- According to the other side in Diyarbakır, even though the business community in western Turkey is interested in economic development in eastern Turkey, the political environment is not conducive to the realization of initiatives that would spark their interest. Business people who hold this opinion think that the intensification of the conflict in the eastern regions and growing economic destruction has resulted in the western business community becoming completely introverted.
- In Istanbul, there are varying interpretations of the business community’s contributions to social reconciliation processes. According to most participants, it is not realistic to have expectations of the business community outside the confines of economic life. A few others believe that an introverted business community is harmful for Turkey.
- On the other hand, most business people in Istanbul believe that the only way cross- regional interactions can be increased is if the politics start moving towards consensus. The business communities say that once peace-oriented processes seeking social consensus and regional development are taken up on the political agenda, they can play a mediating role to protect these processes and encourage different sides.
- According to a view that advocates a more active role for the business community in social processes, the business community in western Turkey should assume more social responsibility and mature the prospects of peace in eastern provinces through economic development. This includes designing development projects that show that Turkey is “at one” with the conflict-afflicted region. It is put forward that such development projects could be widely shared with the business people in the region to create pressure and expose the economic benefits of peace with wider audiences. Nevertheless, the support of political actors is seen as critical if constructive initiatives aiming for peace are to be realized and create the expected impact.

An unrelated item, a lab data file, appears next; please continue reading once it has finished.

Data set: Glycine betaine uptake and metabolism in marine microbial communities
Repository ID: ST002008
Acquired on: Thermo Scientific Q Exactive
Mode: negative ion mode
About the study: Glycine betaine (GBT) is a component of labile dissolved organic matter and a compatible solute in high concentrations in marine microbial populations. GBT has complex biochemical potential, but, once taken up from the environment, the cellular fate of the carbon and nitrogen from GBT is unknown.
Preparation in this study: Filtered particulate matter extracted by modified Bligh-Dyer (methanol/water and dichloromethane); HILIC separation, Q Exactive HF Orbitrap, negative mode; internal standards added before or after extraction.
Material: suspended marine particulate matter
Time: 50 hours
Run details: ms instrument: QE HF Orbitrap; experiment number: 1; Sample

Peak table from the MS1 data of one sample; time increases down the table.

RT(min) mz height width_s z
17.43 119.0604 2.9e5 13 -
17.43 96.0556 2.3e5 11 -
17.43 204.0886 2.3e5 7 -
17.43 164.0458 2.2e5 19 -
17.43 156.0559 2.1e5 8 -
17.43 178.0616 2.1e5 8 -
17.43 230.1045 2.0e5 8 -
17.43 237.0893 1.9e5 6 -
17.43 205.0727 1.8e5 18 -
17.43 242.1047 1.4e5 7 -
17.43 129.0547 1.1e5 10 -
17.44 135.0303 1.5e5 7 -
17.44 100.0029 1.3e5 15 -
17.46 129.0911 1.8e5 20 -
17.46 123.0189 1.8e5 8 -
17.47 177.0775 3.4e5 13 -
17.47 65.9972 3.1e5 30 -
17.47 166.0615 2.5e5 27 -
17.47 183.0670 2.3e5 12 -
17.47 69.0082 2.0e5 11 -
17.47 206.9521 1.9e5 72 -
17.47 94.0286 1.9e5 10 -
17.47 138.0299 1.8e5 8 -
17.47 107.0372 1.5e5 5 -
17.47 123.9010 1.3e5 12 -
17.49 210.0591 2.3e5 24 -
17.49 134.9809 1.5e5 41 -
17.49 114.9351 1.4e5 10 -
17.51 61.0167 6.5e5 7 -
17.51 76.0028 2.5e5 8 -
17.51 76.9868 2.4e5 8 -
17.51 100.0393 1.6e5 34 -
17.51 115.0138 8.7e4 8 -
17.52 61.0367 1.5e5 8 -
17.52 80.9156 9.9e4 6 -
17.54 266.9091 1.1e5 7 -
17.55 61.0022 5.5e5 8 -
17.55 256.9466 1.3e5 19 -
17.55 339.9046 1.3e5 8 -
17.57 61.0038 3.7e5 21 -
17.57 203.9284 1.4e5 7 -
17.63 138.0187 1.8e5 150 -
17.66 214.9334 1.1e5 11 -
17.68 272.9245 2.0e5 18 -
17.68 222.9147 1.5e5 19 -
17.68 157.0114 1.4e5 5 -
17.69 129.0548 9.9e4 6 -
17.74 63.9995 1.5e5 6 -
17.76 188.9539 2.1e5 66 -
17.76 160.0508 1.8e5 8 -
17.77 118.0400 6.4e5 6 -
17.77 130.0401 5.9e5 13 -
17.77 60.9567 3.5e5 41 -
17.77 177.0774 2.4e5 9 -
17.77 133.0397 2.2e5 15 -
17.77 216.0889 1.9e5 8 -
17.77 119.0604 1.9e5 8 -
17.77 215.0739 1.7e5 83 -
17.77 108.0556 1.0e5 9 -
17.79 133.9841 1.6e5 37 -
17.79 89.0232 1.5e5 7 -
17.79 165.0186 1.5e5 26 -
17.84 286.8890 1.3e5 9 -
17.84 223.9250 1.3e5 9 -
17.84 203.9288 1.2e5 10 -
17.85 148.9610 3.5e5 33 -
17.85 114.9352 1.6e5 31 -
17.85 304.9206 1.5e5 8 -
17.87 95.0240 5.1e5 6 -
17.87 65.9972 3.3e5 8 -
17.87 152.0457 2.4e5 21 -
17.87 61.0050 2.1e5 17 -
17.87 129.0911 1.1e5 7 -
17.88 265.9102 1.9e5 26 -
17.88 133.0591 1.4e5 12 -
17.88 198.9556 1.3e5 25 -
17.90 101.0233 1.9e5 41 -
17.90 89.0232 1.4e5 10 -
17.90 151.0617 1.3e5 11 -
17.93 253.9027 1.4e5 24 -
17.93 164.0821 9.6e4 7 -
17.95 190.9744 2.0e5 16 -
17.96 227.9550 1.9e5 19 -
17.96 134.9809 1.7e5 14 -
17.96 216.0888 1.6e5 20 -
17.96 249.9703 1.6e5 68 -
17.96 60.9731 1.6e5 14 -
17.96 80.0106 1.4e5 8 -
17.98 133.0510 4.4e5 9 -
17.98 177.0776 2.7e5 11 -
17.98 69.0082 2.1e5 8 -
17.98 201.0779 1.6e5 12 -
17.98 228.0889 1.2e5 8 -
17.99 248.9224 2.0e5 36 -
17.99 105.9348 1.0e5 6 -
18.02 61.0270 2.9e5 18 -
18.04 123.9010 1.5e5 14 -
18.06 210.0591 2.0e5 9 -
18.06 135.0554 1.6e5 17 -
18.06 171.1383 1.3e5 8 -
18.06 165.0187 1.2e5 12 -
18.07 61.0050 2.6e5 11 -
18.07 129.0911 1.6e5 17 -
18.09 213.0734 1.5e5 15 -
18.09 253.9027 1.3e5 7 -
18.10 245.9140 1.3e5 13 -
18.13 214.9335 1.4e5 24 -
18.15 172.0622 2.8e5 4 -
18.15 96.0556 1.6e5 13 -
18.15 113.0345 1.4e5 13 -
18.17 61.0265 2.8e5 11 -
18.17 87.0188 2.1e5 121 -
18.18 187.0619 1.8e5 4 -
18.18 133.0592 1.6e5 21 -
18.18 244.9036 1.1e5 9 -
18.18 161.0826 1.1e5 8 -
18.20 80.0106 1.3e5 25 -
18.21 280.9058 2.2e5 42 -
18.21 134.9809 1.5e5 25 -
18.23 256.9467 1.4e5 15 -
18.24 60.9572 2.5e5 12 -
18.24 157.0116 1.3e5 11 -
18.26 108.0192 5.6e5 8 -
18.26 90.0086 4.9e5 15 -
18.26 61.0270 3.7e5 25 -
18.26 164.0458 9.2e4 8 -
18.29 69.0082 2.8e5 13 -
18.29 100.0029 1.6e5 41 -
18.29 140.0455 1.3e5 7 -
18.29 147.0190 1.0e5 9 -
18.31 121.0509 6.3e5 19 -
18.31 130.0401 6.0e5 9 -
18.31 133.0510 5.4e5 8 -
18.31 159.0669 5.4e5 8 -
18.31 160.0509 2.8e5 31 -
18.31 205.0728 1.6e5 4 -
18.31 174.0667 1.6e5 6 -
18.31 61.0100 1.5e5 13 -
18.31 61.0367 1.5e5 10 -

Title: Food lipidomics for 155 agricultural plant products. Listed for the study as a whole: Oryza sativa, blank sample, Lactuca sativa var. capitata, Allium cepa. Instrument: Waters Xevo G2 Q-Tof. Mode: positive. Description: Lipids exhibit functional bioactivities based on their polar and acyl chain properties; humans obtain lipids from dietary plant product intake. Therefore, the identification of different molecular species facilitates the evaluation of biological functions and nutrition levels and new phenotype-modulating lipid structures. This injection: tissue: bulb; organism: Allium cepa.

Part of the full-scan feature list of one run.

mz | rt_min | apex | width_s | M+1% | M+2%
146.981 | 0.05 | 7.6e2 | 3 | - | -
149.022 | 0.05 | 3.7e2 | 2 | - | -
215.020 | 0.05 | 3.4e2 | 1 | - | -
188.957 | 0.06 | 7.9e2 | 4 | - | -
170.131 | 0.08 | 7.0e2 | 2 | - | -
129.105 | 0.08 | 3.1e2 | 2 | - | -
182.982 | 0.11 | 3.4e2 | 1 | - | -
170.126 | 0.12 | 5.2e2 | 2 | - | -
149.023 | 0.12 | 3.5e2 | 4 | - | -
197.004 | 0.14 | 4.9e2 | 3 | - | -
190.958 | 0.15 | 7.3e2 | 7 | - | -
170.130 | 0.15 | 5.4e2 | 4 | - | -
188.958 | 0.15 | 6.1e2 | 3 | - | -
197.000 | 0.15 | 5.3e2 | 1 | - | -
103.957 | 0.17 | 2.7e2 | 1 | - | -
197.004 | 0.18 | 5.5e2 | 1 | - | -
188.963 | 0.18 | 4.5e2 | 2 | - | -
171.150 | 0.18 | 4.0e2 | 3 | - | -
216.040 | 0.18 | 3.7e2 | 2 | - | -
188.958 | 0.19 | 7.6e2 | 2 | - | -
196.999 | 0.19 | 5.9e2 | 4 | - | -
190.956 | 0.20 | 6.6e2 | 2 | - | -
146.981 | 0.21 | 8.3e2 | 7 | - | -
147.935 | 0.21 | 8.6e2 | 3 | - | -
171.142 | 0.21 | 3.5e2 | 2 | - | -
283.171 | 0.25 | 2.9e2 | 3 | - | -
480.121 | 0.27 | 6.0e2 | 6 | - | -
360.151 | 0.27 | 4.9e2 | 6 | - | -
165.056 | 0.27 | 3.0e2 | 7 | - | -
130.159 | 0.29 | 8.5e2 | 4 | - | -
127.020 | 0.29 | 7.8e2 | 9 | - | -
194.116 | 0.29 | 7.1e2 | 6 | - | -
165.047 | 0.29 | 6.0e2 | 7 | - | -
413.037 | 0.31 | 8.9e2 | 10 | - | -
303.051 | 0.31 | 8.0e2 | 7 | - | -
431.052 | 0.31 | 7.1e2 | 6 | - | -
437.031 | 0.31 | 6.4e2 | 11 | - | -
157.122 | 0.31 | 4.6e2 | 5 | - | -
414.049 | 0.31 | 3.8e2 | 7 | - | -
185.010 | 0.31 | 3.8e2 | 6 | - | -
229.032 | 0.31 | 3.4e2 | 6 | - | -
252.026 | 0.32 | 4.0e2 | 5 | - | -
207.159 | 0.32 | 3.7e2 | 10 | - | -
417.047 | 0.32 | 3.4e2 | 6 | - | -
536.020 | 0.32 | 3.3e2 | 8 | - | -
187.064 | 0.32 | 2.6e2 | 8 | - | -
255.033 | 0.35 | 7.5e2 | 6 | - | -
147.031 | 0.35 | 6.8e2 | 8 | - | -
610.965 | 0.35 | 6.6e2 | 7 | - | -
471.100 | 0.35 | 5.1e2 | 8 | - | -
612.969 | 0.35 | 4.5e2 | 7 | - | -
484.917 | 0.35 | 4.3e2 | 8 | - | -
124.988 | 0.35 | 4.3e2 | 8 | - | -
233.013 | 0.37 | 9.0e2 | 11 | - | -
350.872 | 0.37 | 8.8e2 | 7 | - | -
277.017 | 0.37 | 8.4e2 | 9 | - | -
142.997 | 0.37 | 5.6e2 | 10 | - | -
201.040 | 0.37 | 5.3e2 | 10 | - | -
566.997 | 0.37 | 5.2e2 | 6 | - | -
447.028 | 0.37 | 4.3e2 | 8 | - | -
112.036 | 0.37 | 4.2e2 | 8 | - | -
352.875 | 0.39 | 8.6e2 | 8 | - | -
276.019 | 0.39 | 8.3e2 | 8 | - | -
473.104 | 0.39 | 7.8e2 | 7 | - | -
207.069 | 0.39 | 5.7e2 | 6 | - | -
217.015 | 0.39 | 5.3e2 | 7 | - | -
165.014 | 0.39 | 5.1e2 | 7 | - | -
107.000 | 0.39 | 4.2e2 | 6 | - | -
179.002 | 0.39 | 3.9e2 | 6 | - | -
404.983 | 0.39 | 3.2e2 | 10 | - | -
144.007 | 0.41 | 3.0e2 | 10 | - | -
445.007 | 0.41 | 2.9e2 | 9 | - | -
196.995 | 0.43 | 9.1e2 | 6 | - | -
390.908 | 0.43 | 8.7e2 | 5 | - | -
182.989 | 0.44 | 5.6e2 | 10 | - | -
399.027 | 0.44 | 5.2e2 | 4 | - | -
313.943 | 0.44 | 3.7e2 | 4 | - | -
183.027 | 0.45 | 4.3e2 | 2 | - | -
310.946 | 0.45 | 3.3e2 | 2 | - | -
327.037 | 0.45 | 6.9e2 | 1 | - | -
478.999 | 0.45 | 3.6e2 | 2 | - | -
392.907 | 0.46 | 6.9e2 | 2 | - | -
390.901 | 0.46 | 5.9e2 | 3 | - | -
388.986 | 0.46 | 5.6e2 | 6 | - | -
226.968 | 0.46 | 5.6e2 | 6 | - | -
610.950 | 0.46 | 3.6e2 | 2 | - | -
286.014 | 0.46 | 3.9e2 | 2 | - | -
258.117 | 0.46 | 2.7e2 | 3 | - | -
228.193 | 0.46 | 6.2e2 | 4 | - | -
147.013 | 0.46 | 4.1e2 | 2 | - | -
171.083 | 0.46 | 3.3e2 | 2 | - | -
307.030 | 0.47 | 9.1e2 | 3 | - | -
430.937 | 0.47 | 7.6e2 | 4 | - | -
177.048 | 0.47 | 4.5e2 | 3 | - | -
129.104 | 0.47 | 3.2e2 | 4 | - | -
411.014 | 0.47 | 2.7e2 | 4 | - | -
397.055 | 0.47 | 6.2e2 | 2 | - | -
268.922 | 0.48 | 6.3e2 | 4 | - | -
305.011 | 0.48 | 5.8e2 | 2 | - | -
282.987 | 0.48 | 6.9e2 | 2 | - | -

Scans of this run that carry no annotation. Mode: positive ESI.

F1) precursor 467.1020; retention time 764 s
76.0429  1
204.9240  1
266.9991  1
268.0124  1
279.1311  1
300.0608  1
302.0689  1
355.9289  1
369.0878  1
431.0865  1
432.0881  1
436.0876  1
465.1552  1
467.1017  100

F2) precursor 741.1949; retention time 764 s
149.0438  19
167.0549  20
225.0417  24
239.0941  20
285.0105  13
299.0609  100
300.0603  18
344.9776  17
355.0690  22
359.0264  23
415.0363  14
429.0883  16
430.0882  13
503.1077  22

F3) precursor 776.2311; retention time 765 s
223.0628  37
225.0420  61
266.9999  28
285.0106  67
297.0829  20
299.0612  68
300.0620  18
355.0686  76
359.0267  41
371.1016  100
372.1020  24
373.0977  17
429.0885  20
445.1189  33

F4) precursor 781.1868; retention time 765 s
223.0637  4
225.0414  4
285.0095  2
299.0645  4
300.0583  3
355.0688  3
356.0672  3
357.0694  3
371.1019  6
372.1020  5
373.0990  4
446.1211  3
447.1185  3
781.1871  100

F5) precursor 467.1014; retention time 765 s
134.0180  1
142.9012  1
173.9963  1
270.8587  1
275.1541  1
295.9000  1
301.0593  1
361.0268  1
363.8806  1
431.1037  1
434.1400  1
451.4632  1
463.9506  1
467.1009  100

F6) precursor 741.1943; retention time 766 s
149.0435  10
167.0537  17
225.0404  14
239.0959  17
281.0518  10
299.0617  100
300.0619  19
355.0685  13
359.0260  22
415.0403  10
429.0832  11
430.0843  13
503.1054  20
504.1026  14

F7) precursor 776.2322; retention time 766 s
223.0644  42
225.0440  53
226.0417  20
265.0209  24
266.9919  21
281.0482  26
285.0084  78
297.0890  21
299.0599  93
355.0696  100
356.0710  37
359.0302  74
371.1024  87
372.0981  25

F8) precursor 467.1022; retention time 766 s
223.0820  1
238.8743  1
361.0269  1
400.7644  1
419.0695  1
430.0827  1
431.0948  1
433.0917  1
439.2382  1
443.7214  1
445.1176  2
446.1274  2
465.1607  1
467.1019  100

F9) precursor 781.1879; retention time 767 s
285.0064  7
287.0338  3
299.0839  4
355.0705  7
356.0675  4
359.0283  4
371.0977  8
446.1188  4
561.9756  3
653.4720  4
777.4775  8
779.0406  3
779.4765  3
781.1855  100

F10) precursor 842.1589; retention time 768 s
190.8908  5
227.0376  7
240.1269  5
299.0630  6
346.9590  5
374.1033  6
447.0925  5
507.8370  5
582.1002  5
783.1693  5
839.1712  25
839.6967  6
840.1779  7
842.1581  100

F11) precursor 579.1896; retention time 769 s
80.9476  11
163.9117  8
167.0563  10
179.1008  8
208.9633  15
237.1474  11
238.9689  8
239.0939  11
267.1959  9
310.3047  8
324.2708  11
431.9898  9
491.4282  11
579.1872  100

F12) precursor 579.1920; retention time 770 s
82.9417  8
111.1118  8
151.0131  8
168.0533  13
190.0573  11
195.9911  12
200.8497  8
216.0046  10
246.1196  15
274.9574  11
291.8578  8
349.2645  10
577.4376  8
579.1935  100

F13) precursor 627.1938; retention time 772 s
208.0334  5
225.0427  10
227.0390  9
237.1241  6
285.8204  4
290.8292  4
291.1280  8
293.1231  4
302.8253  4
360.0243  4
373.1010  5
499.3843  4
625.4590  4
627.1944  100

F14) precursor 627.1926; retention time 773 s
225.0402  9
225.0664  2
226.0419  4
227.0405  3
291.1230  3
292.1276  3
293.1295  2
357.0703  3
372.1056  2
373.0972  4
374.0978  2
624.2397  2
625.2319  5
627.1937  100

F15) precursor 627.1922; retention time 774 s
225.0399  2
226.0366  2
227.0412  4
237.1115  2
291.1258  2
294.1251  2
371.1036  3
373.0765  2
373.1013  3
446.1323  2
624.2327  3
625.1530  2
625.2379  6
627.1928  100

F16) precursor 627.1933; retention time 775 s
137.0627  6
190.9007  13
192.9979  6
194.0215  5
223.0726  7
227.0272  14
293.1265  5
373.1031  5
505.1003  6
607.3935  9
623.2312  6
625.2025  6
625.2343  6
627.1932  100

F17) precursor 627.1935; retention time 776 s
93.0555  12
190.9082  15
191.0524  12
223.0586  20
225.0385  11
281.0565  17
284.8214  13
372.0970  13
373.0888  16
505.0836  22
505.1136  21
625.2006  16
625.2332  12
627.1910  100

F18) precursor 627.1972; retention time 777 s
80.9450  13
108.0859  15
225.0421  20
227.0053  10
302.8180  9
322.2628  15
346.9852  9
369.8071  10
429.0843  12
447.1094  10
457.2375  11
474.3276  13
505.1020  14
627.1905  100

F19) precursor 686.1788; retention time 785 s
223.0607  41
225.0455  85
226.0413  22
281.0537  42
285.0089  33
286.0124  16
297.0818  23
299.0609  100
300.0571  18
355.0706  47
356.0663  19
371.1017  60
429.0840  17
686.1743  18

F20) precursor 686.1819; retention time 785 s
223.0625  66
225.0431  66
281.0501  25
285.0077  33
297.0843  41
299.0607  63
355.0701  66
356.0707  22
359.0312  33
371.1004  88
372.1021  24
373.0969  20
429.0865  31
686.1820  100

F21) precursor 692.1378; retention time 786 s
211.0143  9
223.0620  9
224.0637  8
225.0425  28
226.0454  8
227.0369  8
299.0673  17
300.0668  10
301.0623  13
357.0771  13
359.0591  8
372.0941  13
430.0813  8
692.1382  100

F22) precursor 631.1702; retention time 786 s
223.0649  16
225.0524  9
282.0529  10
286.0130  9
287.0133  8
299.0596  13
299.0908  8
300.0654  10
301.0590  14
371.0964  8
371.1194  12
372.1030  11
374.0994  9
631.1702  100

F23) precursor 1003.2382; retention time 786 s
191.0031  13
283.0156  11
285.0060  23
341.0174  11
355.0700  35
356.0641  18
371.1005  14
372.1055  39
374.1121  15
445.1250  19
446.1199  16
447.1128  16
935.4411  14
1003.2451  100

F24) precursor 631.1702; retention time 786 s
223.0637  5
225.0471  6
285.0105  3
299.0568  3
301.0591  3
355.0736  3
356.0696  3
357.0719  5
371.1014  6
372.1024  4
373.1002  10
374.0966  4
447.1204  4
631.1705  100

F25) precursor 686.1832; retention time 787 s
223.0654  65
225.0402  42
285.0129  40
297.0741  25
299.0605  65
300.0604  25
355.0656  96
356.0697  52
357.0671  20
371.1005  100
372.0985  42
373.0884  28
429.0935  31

Perceptions on Regional Development and Road Maps for the Future
The East And Southeast Investment-Support Package
For business people in Istanbul and Diyarbakır, economic development in the eastern regions is directly correlated to the security environment and the economic and social policies geared towards them. In this framework, their comments on the East and Southeast Investment-Support Package announced by Prime Minister Binali Yıldırım in September 2016 in Diyarbakır are worth consideration.
Although business people in both Istanbul and Diyarbakır state that it is too early to make definitive comments on the incentive package’s potential and possible impact, they agree on some of its positive aspects in comparison to past incentive packages. In Diyarbakır, the proposals on centers of attraction and focus on employment are regarded positively.
Specifically, provisions such as the public financing of superstructure investments, the state’s compensation of interest costs of capital expenditure of industry and the guarantee for market access and purchase have been received well by the business communities.
Despite this, in both Istanbul and Diyarbakır, the dominant foresight holds that the incentive package will not deliver the desired results. An important reason for this lies in past experience with similar packages—even though several other stimulus schemes have been implemented in the region, they neither met the expectations nor attracted steady investment due to security concerns. Participants in Istanbul especially emphasize that as long as security issues persist in the region and security of life and property cannot be safeguarded, it will not be possible to rehabilitate the region economically through incentive packages. Some participants in Istanbul state that even if incentives are provided, long-term investments such as the construction of facilities and opening of corporate offices will not reach the desired levels.